12 Oct 2013

Left lean to country's main mayors

10:09 pm on 12 October 2013

It's business as usual in Auckland and Wellington with the return of incumbent mayors Len Brown and Celia Wade-Brown but new Christchurch leader Lianne Dalziel is promising a clampdown on excess in the southern city.

Lianne Dalziel.

Lianne Dalziel. Photo: LABOUR PARTY

Ms Dalziel - a Labour MP until Friday night - won the mayoralty by more than 48,000 votes and will head a council which includes nine new councillors. She takes over from Bob Parker, who did not seek re-election.

Her Labour-aligned People's Choice ticket has picked up a seat in all but one of the city's wards but Ms Dalziel said forging a partnership with the National-led Government would be her first priority.

"We've got the council doing one thing, we've got the Government doing another. That's going to stop," she said.

She also promised to clampdown on the culture of excess she claimed existed under Mr Parker and former council chief executive Tony Marryatt, who presided over the council while it lost its building consents' accreditation.

Patience plea

Len Brown celebrates his victory.

Len Brown celebrates his victory. Photo: RNZ

In Auckland, fellow Labour candidate Mr Brown returned for a second term with a 50,014 vote majority, attracting 148,944 votes to nearest rival John Palino's 98,930.

Mr Brown thanked voters and asked them for patience and tolerance as he and the other Auckland councillors and staff continued the process of making the now three-year-old super city work.

"I want to just acknowledge the people of Auckland and acknowledge to them my real deep humility and appreciation for being re-elected as the mayor of Auckland for another three years," he said.

Cycleways for Wellington

Celia Wade-Brown.

Celia Wade-Brown. Photo: SUPPLIED

Ms Wade-Brown continued the left lean of the three main cities, being returned in the capital with a 2000-vote majority. The greenie fought off a challenge by councillor John Morrison, and for both it was all or nothing as neither stood for council.

She said her main focus for the next three years would be improving cycle ways in the city and boosting the economy.

"It's really important that we get things moving fast ... we'll be announcing some great programmes and projects," Ms Wade-Brown said.

It wasn't such good news for incumbent New Plymouth mayor Harry Duynhoven, the former Labour MP becoming the first of the city's mayors in more than 50 years not to be re-elected after only one term.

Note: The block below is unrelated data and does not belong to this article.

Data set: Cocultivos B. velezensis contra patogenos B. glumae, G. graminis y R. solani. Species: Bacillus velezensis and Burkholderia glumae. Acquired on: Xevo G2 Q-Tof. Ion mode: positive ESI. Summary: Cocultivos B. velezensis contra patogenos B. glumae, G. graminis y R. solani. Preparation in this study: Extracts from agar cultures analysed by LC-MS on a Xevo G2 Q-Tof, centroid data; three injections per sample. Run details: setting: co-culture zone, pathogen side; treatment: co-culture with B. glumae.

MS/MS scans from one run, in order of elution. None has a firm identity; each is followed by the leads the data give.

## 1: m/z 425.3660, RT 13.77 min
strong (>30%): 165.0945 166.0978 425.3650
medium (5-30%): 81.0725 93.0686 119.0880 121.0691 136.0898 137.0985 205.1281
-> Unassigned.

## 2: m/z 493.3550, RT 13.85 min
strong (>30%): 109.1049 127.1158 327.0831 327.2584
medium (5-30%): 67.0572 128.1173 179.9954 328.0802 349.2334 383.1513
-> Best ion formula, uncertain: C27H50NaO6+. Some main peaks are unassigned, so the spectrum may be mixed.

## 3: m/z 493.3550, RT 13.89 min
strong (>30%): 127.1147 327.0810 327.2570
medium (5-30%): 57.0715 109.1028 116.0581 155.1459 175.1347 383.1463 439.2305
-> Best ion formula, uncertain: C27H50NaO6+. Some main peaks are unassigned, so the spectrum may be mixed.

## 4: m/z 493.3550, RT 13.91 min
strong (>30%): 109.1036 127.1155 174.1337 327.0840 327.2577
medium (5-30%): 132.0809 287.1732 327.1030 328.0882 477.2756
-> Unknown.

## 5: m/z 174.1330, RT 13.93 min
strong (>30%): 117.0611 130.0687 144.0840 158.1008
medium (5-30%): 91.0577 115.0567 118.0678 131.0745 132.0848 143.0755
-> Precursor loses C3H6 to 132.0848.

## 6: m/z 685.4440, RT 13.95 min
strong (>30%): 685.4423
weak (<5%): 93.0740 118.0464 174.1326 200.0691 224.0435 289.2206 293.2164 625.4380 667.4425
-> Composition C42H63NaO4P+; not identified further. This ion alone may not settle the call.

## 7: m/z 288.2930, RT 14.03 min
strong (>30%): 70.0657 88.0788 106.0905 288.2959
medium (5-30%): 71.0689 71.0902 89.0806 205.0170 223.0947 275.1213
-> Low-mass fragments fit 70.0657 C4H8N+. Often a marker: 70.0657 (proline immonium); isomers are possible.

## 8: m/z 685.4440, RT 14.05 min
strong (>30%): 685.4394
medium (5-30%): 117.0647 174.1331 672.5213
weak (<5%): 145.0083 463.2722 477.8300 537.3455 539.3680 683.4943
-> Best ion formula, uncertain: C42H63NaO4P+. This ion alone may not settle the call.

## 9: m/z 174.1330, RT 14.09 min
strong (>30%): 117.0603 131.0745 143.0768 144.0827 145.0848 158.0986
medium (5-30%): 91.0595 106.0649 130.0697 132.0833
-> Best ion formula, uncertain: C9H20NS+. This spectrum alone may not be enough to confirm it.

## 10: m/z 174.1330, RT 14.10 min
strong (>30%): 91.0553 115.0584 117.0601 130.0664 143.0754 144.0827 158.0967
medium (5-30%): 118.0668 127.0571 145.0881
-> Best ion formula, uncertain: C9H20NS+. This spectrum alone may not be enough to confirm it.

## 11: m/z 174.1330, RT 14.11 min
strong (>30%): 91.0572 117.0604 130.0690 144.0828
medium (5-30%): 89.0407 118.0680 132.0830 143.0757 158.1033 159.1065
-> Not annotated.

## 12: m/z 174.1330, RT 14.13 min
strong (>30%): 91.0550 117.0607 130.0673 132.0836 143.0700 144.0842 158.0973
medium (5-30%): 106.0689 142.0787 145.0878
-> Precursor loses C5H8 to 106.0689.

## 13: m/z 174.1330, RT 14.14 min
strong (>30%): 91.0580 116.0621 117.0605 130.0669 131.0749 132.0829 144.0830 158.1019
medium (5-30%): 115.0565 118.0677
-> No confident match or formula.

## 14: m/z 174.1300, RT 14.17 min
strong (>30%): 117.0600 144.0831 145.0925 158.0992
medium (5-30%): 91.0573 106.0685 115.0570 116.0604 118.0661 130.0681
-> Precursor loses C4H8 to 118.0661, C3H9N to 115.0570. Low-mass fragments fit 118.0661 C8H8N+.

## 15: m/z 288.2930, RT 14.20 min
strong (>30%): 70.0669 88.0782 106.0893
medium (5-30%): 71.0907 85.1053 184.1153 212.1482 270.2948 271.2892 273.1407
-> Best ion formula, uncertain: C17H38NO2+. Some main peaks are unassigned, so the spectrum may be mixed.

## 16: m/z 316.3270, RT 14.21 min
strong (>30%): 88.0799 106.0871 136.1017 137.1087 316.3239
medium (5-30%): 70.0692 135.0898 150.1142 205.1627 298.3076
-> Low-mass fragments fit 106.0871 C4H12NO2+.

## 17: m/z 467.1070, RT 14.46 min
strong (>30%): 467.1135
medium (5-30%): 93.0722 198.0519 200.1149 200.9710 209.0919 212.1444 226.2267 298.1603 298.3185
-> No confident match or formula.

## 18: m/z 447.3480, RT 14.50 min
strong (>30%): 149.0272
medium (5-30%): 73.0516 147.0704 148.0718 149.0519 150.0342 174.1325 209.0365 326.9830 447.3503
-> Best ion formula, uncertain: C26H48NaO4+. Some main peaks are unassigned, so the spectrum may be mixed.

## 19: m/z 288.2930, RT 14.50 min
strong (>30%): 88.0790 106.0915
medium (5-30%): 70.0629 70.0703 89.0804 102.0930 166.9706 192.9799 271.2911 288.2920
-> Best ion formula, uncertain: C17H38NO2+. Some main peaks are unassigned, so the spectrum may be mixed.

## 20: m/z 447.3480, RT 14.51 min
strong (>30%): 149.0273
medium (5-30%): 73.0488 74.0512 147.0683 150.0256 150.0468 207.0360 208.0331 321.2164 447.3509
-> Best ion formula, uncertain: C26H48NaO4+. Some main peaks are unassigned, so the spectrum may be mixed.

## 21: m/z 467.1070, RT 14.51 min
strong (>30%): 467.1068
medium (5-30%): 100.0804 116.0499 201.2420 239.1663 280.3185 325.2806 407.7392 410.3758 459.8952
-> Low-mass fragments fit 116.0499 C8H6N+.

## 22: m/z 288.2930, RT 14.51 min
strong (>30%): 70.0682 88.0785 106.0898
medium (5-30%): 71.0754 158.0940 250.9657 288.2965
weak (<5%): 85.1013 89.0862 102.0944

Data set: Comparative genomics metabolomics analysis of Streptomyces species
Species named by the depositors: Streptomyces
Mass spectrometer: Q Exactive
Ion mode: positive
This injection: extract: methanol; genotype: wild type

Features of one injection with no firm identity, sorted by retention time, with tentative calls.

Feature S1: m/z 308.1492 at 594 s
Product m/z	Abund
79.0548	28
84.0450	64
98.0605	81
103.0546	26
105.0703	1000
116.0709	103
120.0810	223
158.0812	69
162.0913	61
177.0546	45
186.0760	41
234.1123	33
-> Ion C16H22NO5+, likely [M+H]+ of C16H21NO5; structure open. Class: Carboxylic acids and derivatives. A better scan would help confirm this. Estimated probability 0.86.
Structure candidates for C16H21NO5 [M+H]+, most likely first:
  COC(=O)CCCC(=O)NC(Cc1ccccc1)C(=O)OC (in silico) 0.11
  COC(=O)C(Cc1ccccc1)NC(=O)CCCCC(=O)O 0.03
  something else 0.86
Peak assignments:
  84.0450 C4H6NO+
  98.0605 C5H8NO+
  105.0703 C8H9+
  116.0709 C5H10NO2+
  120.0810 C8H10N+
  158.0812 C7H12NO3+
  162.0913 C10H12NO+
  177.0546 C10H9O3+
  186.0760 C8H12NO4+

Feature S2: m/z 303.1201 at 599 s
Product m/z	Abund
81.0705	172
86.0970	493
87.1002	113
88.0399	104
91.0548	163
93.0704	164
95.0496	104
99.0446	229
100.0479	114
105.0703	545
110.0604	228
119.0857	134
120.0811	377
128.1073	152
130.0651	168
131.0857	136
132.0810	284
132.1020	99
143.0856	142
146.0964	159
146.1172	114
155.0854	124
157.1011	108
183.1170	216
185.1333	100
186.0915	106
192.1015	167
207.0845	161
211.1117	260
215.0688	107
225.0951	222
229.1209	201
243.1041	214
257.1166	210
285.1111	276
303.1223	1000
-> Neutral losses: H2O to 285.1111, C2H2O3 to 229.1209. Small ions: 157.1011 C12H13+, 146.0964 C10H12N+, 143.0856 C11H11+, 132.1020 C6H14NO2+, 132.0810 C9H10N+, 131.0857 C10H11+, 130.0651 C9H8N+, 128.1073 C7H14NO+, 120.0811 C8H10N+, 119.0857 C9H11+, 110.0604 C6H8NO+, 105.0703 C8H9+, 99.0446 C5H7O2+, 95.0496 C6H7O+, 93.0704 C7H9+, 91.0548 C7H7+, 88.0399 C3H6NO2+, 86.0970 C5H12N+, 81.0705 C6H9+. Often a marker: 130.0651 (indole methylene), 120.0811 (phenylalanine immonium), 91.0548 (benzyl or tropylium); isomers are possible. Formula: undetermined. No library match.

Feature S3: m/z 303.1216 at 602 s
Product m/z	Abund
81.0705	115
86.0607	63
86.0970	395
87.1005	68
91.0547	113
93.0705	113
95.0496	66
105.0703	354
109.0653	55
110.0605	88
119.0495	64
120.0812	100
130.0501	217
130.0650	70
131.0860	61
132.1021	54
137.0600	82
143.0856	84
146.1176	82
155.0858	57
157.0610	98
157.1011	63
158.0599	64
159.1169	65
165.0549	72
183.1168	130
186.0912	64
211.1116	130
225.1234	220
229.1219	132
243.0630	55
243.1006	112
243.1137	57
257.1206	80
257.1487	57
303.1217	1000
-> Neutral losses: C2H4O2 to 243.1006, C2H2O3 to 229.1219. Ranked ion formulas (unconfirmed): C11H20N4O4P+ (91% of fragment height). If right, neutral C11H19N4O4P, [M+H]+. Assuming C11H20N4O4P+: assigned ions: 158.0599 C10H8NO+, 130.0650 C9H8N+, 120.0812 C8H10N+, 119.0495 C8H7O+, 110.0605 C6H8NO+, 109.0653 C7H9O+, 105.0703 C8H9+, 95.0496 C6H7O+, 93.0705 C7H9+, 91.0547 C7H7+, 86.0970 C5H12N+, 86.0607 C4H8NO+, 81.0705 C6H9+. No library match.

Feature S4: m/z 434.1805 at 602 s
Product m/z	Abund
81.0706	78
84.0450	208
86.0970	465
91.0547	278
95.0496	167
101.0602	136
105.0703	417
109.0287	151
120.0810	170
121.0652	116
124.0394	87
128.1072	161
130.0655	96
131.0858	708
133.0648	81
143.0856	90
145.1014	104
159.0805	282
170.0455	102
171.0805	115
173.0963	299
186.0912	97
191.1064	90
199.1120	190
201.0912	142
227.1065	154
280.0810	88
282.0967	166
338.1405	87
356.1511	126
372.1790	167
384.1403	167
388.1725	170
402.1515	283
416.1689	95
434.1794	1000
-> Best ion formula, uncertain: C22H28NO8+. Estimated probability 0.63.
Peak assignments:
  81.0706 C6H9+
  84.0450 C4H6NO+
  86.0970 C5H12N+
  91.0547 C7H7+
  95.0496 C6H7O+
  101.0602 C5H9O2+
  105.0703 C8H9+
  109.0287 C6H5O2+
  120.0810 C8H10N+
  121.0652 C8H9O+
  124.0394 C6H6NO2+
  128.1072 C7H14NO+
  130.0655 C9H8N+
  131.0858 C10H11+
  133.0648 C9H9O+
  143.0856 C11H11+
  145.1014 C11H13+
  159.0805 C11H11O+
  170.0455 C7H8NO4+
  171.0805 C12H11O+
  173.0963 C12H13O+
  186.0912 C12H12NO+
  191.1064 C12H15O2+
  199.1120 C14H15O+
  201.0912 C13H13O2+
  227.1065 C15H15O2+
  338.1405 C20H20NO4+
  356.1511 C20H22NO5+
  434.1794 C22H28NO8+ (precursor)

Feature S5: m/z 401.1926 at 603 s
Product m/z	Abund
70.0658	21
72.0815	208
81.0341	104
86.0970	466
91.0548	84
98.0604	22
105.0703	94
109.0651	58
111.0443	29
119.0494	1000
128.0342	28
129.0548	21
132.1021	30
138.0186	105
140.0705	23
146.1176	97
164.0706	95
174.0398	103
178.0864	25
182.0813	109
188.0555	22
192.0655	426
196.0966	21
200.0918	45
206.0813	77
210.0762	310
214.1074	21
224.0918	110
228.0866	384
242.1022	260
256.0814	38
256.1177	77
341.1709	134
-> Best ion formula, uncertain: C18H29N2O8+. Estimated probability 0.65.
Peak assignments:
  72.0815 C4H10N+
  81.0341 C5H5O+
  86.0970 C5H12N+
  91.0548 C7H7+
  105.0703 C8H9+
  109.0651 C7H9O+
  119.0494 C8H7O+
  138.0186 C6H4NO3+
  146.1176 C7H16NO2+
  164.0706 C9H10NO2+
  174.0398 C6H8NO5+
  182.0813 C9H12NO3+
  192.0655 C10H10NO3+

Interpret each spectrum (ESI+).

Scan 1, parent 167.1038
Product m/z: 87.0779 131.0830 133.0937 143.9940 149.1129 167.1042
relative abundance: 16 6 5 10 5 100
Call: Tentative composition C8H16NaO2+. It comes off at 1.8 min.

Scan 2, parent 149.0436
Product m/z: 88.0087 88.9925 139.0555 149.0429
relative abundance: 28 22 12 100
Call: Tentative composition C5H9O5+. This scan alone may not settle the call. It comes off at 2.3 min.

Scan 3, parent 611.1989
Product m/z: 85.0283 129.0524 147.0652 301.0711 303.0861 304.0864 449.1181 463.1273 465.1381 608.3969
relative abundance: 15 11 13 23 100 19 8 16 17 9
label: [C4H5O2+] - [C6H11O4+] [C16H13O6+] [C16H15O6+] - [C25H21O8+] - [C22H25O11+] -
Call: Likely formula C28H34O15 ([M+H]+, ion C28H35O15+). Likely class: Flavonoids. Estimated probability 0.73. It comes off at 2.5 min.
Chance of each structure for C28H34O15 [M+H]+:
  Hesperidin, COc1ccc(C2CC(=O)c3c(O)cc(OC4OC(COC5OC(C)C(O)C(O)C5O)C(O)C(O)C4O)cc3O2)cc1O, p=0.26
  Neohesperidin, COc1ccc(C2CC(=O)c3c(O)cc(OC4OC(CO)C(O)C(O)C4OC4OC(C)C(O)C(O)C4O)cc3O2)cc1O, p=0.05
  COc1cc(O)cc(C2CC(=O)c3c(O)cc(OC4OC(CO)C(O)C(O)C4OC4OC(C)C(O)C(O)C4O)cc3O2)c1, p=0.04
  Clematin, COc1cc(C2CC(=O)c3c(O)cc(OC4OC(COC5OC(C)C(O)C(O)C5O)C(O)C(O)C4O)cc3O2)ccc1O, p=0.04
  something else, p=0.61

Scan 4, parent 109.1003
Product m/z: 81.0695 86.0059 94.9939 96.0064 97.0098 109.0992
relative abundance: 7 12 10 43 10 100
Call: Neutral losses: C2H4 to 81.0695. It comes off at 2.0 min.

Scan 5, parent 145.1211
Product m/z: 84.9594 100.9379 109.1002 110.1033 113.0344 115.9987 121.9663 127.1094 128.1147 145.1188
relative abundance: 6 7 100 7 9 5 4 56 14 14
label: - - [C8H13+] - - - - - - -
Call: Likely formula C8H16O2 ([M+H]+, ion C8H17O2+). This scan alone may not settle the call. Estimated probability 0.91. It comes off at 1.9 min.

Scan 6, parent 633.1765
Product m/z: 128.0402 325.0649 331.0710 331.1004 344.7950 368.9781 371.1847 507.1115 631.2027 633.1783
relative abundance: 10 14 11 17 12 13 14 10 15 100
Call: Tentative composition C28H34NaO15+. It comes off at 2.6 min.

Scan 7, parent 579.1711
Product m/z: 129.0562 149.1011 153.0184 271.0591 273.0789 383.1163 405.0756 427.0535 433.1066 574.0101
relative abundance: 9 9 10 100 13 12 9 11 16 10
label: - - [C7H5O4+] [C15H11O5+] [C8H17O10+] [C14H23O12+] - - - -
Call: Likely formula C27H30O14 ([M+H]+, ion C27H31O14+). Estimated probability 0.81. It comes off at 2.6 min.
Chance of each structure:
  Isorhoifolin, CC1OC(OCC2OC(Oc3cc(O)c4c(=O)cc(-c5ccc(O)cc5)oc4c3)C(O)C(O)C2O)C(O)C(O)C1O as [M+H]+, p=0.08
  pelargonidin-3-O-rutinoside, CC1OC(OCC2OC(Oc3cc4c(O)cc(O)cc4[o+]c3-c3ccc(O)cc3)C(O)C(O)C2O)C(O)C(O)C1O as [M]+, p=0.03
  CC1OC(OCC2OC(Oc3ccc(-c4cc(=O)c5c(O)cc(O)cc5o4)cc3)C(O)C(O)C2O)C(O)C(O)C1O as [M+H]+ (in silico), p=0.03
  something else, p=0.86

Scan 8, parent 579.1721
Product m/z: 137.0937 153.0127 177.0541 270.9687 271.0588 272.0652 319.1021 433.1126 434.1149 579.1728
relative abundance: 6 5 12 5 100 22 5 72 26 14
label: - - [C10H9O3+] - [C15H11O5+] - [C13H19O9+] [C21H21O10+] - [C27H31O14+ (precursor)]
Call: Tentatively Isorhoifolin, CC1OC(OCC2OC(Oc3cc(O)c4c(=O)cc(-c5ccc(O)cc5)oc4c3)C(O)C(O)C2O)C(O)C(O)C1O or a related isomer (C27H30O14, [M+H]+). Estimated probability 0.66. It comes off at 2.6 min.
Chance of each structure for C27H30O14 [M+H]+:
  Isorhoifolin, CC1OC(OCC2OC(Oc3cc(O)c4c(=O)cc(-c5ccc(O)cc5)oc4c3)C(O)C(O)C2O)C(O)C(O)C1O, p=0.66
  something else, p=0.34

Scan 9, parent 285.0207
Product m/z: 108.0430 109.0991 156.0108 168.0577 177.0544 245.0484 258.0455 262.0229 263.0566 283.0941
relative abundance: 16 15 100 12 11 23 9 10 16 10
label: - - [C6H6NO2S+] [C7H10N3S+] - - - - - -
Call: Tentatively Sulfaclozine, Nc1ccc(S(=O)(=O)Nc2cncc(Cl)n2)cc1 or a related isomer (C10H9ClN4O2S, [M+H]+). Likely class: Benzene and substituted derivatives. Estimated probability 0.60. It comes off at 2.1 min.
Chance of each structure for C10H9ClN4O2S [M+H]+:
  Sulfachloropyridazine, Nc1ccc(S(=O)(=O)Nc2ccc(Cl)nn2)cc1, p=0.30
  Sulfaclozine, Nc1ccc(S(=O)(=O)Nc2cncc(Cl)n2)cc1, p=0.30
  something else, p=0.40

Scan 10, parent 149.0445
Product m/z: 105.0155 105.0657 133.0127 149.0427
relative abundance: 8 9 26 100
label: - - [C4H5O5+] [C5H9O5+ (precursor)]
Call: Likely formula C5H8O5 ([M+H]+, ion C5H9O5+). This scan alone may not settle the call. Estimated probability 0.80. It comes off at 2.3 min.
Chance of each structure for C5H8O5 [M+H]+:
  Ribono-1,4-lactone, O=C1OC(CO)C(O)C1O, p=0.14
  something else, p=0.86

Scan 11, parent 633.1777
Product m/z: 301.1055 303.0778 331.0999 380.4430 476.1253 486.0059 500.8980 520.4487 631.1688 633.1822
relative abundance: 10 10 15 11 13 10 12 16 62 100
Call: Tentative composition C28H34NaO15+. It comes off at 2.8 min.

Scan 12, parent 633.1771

Two-term councillor Andrew Judd's 16,800 votes crushed Mr Duynhoven by 9200 votes.

Laws loses

In Whanganui, Annette Main beat outspoken former National MP, mayor and current councillor Michael Laws to win a second term at the top.

Ms Main received just under 9500 votes, while Mr Laws received 6788 votes.

"Look, Michael had his time. He had six years as mayor of Whanganui, and I guess this sends a message that Whanganui wants to carry on with what we've started in the last three years," she said.

They care in Invercargill

An exuberant Tim Shadbolt - famous for once saying "I don't care where as long as I'm mayor" - has been returned as Mayor of Invercargill, setting a record as New Zealand's longest-serving mayor.

Mr Shadbolt, who said he was delighted with the result, was first elected in Invercargill in 1993 but lost the following election before being returned again in 1998 and holding the position ever since. He was mayor of Waitakere for two terms from 1983 before heading south.

"This is an historic record and I like those sort of records. I'm a bit of an amateur historian and it's great," he said.

Cull returned

Just up the road in Dunedin, Dave Cull was elected mayor for a second term.

Mr Cull spent much of his first three years as mayor dealing with the fallout from previous council's decisions such as how to pay for the city's new stadium and said he hoped that could be left in the past.

"The last term of council was a pretty challenging one. We had some pretty major challenges to confront," Mr Cull said.

"We've tackled most of them and now is the time to consolidate, bed down and move on with some more positive stuff, perhaps."

Fluoride fight

Moving on won't be so easy returning Hamilton Mayor Julie Hardaker, who will have to deal with a referendum run in conjunction with the election in which residents voted overwhelmingly for the return of fluoride to the city's water supply.

Ms Hardaker presided over the council which voted to get rid of fluoride only in July but the referendum resulted in 23,000 people voting for fluoride and 10,000 against - 70% in favour.

Waikato District Health Board opposed the removal of fluoride and spent $47,000 on a pro-fluoride campaign. Its chief executive, Craig Climo, called on the newly elected Hamilton City Council to honour the referendum result as quickly as possible.

"On Monday morning, we will be asking the council what their process will be," Mr Climo said.

"They were quick to take it out. I'd like to see it go back in as quickly."

Poor turnout

Just 43% of voters took park in the election - down from 49% in the 2010 election.

Local Government New Zealand president and newly returned Hastings Mayor Lawrence Yule put the low voter turnout to voting papers being out there too long.

"... people lack focus and the immediacy of the day, and when you do that over a three-week period it tends to become rather ho-hum," Mr Yule said

"So I think we need to have a much shorter period and focus on it on the day."

Mr Yule said electronic voting needed to be introduced, and perhaps a voting day as suggested by Mr Brown.

Electronic voting will be trialled in the 2016 local government elections.